Plant density and nitrogen fertilization in Swiss chard

Densidade de plantio e adubação nitrogenada em acelga

Abstracts

An experiment was conducted to evaluate the effect of plant spacing and nitrogen fertilization on Swiss chard's yield, from September to November 2009. The experimental design was of randomized blocks in split plot with four replications. In the plots were allocated the two plant spacings (0.30 and 0.50 m) and in the subplots the five doses of nitrogen (0, 40, 80, 120 and 160 kg ha-1). The crop was harvested 90 days after transplanting. The plant spacing of 0.50 m provided increased production of total fresh weight of shoot (961.7 g plant-1) and marketable (873.1 g plant-1). However, the highest total yield (77.8 t ha-1) and marketable (64.5 t ha-1) was achieved with the smaller spacing between plants (0.30 m). The N rates applied in coverage until 160 kg ha-1 increased in a linear form the total and marketable production of fresh mass of shoots, the total and marketable yield, the N content and the N accumulation in the shoots of Swiss chard plants on the evaluated plant spacings.

Beta vulgaris var. cycla; nitrogen; yield


Avaliou-se o efeito do espaçamento entre plantas e da adubação nitrogenada na produtividade de acelga, de setembro a novembro de 2009. O delineamento experimental adotado foi de blocos ao acaso em parcelas subdivididas com quatro repetições. Nas parcelas foram alocados dois espaçamentos entre plantas (0,30 e 0,50 m) e nas subparcelas cinco doses de nitrogênio em cobertura (0; 40, 80, 120 e 160 kg ha-1). A colheita foi realizada 90 dias após o transplante das mudas. O espaçamento entre plantas de 0,50 m proporciona maior produção de massa fresca da parte aérea total (961,7 g planta-1) e comercial (873,1 g planta-1) por planta. Porém, a maior produtividade total (77,8 t ha-1) e comercial (64,5 t ha-1) foi obtida com o menor espaçamento entre plantas (0,30 m). As doses de N aplicadas em cobertura até 160 kg ha-1 incrementam de forma linear a produção de massa fresca da parte aérea total e comercial, a produtividade total e comercial, o teor de N e o N acumulado na parte aérea das plantas de acelga nos espaçamentos avaliados.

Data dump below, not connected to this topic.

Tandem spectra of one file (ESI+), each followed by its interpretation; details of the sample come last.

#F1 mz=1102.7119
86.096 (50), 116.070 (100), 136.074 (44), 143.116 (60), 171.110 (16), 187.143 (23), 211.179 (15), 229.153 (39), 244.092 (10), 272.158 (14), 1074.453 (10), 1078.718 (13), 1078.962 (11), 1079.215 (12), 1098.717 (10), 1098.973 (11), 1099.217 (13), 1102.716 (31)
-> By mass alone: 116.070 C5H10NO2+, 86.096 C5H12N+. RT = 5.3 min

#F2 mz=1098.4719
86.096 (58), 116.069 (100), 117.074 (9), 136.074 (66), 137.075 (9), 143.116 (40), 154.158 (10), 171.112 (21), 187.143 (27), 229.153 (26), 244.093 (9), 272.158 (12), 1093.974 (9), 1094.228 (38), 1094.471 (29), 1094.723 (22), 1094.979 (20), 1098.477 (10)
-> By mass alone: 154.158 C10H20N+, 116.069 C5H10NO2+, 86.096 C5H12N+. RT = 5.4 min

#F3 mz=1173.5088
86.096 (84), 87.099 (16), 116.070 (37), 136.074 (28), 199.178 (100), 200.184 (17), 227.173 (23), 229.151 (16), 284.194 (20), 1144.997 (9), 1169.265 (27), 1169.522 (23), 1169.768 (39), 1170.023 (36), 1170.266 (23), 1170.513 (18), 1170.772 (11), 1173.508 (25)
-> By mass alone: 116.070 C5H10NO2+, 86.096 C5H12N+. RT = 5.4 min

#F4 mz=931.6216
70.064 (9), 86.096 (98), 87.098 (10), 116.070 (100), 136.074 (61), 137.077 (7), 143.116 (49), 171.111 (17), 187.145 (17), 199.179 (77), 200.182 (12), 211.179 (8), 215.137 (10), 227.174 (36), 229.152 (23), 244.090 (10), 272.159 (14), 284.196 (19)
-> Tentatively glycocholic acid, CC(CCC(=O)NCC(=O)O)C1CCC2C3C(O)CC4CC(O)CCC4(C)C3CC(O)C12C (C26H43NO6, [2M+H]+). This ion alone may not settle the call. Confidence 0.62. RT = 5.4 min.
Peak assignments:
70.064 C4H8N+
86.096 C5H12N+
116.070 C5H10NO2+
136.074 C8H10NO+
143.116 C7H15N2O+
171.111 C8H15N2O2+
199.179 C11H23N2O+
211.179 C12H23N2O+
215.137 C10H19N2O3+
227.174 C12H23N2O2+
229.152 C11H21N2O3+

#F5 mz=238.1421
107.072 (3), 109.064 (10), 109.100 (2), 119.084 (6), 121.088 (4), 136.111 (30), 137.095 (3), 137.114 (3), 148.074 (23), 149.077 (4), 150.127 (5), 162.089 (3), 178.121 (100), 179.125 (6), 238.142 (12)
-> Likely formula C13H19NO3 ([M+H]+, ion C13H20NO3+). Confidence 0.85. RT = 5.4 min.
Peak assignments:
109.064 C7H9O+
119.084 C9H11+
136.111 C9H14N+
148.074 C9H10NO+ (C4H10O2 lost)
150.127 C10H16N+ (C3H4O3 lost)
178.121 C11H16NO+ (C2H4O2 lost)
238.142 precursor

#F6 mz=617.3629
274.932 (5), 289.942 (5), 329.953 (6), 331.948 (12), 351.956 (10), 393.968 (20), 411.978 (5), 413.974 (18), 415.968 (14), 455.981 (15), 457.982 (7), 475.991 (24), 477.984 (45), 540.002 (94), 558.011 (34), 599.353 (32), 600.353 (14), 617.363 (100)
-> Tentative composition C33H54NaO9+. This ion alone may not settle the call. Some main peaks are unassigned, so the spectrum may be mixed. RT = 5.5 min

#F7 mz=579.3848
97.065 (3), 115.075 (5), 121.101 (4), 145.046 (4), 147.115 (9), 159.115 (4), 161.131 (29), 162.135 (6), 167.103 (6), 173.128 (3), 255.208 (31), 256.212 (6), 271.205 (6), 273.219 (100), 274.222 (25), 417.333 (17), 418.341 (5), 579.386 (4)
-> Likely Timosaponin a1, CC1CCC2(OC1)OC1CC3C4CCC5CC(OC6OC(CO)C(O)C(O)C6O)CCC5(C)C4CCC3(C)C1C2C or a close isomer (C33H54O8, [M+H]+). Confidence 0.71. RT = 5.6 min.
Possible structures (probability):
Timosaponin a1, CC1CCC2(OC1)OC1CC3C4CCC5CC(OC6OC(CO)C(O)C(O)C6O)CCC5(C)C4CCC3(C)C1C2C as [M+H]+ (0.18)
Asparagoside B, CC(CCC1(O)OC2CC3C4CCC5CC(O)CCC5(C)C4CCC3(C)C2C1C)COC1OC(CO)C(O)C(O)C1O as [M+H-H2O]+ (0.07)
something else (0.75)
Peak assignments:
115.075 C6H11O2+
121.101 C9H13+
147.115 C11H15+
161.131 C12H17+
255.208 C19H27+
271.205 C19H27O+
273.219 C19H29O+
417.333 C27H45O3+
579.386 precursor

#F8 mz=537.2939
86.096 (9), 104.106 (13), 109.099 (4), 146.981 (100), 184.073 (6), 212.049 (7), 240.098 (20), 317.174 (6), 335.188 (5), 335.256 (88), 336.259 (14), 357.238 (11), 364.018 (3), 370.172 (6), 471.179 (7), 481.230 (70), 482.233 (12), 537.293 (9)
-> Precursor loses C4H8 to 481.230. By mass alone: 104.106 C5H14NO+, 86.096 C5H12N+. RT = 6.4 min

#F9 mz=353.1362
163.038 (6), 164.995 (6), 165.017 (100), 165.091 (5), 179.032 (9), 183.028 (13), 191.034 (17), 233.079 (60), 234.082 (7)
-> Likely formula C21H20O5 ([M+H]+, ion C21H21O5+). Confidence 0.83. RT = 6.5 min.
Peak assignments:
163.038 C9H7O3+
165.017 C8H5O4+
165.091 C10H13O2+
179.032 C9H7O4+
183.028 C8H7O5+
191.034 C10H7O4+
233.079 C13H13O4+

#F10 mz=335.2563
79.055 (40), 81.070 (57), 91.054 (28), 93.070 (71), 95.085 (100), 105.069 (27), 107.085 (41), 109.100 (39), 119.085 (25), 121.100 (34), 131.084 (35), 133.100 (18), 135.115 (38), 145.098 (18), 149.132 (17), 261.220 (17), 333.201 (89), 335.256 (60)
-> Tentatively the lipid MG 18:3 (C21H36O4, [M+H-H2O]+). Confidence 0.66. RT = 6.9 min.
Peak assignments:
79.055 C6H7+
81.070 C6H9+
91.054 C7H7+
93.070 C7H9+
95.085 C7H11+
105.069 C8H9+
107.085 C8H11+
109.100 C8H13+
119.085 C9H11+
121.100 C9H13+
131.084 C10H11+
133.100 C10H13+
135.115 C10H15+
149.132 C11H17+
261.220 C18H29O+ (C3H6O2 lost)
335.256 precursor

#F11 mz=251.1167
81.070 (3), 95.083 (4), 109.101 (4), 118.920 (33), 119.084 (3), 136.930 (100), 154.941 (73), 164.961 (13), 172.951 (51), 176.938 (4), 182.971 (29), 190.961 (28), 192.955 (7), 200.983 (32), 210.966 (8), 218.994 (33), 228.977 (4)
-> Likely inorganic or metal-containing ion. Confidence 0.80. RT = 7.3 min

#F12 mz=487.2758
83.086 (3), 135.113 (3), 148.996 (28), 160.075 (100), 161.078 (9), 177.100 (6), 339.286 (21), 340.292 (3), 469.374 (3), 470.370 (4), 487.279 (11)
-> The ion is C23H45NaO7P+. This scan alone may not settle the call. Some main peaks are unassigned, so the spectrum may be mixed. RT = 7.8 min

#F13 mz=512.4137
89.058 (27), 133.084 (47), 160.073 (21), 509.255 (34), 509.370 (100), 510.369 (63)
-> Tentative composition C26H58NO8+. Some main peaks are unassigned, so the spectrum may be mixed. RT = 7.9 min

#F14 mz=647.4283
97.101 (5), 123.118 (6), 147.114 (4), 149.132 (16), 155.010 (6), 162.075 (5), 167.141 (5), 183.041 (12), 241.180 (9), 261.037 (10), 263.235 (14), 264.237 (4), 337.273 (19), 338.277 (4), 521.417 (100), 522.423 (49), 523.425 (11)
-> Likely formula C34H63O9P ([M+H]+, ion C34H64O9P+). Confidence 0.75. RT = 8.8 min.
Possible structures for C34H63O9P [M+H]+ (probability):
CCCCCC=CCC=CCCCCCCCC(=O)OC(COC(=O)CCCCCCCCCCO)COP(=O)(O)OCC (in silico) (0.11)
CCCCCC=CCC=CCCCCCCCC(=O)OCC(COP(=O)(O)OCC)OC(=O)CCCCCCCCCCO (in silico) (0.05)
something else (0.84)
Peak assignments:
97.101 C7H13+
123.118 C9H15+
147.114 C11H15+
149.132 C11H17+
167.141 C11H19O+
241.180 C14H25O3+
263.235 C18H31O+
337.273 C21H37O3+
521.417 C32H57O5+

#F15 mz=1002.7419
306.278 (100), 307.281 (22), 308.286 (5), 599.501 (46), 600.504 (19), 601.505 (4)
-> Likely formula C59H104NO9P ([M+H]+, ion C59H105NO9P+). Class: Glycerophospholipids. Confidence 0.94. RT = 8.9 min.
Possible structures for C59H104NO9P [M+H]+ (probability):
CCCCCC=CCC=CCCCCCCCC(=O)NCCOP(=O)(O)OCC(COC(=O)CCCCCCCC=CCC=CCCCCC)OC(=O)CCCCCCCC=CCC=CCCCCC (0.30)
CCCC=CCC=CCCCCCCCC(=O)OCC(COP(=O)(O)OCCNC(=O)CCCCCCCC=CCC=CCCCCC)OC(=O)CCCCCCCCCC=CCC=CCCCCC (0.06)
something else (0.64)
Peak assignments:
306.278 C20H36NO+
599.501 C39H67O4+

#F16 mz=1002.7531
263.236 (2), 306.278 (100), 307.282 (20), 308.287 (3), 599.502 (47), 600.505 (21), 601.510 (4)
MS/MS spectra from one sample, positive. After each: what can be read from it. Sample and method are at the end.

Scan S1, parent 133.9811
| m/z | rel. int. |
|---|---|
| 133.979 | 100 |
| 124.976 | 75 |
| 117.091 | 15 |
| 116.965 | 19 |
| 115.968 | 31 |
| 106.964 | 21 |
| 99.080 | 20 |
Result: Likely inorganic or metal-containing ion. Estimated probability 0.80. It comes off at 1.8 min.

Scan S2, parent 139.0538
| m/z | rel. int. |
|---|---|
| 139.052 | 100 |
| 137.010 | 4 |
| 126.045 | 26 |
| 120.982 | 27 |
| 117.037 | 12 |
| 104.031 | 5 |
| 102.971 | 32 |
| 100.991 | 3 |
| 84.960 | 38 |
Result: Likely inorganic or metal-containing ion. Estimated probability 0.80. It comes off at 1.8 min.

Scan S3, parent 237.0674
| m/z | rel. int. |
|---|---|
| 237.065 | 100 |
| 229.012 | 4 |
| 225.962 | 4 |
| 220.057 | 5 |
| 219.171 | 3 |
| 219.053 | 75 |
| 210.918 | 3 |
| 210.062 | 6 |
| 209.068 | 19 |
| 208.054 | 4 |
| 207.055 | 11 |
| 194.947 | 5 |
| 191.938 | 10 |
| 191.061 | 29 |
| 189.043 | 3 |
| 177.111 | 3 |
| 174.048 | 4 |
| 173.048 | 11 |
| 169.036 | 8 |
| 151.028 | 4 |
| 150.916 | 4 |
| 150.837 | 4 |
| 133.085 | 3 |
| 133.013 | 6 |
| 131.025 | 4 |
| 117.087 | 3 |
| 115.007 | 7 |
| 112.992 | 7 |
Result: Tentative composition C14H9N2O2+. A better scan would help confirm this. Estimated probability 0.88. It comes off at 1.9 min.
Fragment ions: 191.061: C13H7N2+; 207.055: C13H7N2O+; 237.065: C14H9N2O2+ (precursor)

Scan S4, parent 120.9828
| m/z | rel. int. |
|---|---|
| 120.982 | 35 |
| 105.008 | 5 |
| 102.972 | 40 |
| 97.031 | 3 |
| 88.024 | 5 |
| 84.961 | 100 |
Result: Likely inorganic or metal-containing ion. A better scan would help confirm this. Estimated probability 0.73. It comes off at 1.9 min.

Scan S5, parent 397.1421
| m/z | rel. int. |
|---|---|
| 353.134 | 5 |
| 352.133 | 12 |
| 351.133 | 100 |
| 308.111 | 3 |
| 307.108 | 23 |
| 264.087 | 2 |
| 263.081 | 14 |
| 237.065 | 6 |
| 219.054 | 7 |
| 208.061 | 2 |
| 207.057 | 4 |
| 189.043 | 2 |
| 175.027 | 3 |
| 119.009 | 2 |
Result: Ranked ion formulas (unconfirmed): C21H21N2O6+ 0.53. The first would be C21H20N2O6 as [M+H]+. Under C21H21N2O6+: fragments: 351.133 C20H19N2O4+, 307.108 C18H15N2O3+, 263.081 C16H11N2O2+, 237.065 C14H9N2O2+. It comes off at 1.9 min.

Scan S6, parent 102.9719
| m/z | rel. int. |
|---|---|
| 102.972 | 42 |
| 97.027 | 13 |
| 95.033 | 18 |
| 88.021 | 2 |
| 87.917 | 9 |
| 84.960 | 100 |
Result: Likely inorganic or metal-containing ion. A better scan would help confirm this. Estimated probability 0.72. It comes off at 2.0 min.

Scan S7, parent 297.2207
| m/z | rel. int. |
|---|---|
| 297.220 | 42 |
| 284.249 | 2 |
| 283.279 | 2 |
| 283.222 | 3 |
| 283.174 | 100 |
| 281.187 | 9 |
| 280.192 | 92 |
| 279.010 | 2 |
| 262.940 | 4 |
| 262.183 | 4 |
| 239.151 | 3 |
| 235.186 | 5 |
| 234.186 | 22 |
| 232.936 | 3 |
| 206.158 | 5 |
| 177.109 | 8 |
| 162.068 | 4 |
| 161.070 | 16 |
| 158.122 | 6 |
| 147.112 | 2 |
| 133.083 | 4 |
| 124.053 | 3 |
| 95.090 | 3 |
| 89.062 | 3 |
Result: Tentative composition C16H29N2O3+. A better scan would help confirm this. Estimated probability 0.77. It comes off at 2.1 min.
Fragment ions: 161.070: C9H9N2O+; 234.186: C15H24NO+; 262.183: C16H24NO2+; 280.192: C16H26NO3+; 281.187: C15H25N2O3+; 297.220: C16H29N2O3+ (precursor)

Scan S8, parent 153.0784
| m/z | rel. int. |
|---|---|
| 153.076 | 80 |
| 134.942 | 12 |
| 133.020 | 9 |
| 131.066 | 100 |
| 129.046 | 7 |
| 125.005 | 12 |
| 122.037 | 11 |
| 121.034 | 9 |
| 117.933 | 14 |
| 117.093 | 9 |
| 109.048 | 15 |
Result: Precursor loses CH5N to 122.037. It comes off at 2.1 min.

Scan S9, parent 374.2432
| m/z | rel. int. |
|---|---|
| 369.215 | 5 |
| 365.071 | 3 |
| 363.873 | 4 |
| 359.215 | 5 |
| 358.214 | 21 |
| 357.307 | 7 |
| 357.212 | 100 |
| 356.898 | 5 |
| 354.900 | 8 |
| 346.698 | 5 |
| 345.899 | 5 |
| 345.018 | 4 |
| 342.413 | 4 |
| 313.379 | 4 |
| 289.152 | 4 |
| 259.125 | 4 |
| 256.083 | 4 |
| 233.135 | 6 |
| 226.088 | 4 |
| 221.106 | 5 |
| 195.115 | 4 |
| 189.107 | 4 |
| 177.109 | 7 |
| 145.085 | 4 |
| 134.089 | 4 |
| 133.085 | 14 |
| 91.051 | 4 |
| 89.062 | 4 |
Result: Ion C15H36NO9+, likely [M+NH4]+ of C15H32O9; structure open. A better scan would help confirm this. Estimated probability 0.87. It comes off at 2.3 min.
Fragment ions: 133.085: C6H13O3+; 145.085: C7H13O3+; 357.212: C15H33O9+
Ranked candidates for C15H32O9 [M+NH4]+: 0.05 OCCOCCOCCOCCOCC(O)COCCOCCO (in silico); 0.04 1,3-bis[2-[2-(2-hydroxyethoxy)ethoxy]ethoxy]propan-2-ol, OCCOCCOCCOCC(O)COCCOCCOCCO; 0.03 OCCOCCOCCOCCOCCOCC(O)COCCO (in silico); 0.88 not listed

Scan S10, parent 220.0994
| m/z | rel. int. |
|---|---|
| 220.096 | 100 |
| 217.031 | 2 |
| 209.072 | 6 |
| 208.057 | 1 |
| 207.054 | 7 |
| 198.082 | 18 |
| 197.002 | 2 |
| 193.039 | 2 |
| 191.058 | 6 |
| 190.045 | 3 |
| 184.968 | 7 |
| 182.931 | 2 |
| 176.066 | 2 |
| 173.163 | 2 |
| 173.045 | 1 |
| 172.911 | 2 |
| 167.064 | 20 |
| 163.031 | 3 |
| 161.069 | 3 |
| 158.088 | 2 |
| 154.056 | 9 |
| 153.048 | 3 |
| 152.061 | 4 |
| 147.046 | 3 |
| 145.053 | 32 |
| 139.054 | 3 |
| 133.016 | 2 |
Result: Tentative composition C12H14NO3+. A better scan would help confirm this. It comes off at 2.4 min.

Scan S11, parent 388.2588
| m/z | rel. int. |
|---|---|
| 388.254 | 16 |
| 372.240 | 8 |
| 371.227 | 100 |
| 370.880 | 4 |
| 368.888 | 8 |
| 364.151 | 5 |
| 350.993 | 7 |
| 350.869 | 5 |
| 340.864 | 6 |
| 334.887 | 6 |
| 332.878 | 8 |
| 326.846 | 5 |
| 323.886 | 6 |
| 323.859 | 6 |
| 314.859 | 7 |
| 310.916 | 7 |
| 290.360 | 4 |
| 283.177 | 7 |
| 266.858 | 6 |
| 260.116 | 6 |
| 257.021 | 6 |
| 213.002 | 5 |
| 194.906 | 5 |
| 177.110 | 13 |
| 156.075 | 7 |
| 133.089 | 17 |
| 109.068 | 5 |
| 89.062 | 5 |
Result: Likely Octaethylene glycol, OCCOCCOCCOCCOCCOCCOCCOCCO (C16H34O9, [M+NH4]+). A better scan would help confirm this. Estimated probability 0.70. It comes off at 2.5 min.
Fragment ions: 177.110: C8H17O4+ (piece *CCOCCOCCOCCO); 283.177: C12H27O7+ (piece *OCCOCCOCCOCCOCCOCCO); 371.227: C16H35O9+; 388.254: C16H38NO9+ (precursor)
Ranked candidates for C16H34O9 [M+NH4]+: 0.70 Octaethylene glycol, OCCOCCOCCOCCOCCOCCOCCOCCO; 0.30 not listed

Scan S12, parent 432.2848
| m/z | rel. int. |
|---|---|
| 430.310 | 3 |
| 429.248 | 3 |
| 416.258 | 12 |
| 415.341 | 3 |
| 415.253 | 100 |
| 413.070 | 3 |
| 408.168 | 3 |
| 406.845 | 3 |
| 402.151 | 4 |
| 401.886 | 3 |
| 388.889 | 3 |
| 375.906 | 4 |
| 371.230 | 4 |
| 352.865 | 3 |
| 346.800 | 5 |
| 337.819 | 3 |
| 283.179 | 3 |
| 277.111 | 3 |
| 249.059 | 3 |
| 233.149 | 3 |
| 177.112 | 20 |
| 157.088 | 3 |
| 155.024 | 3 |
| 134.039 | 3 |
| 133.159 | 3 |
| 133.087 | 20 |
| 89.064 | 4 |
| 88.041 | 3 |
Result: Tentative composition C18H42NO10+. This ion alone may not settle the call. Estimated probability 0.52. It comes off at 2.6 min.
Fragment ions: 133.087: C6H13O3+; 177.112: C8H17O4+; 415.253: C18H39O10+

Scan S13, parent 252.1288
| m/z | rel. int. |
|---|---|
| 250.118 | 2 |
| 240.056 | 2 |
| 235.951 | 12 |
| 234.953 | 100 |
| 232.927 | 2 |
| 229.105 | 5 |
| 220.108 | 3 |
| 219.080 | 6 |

Beta vulgaris var. cycla; nitrogênio; produtividade


SCIENTIFIC COMMUNICATION COMUNICAÇÃO CIENTÍFICA

Plant density and nitrogen fertilization in Swiss chard

Densidade de plantio e adubação nitrogenada em acelga

Márcia de M EcherI; Tiago ZozII; Charles Douglas RossolI; Fábio SteinerII; Deise D CastagnaraI; Maria do C LanaI

IUNIOESTE, C. Postal 91, 85960-000 Marechal Cândido Rondon-PR; mmecher@bol.com.brmmecher@bol.com.br; rossol.unioeste@gmail.com; deisecastagnara@yahoo.com.br; mclana@unioeste.br

IIUNESP-FCA, Depto. Agricultura, C. Postal 237, 18610-370 Botucatu-SP; tiagozoz@fca.unesp.br; fsteiner@fca.unesp.br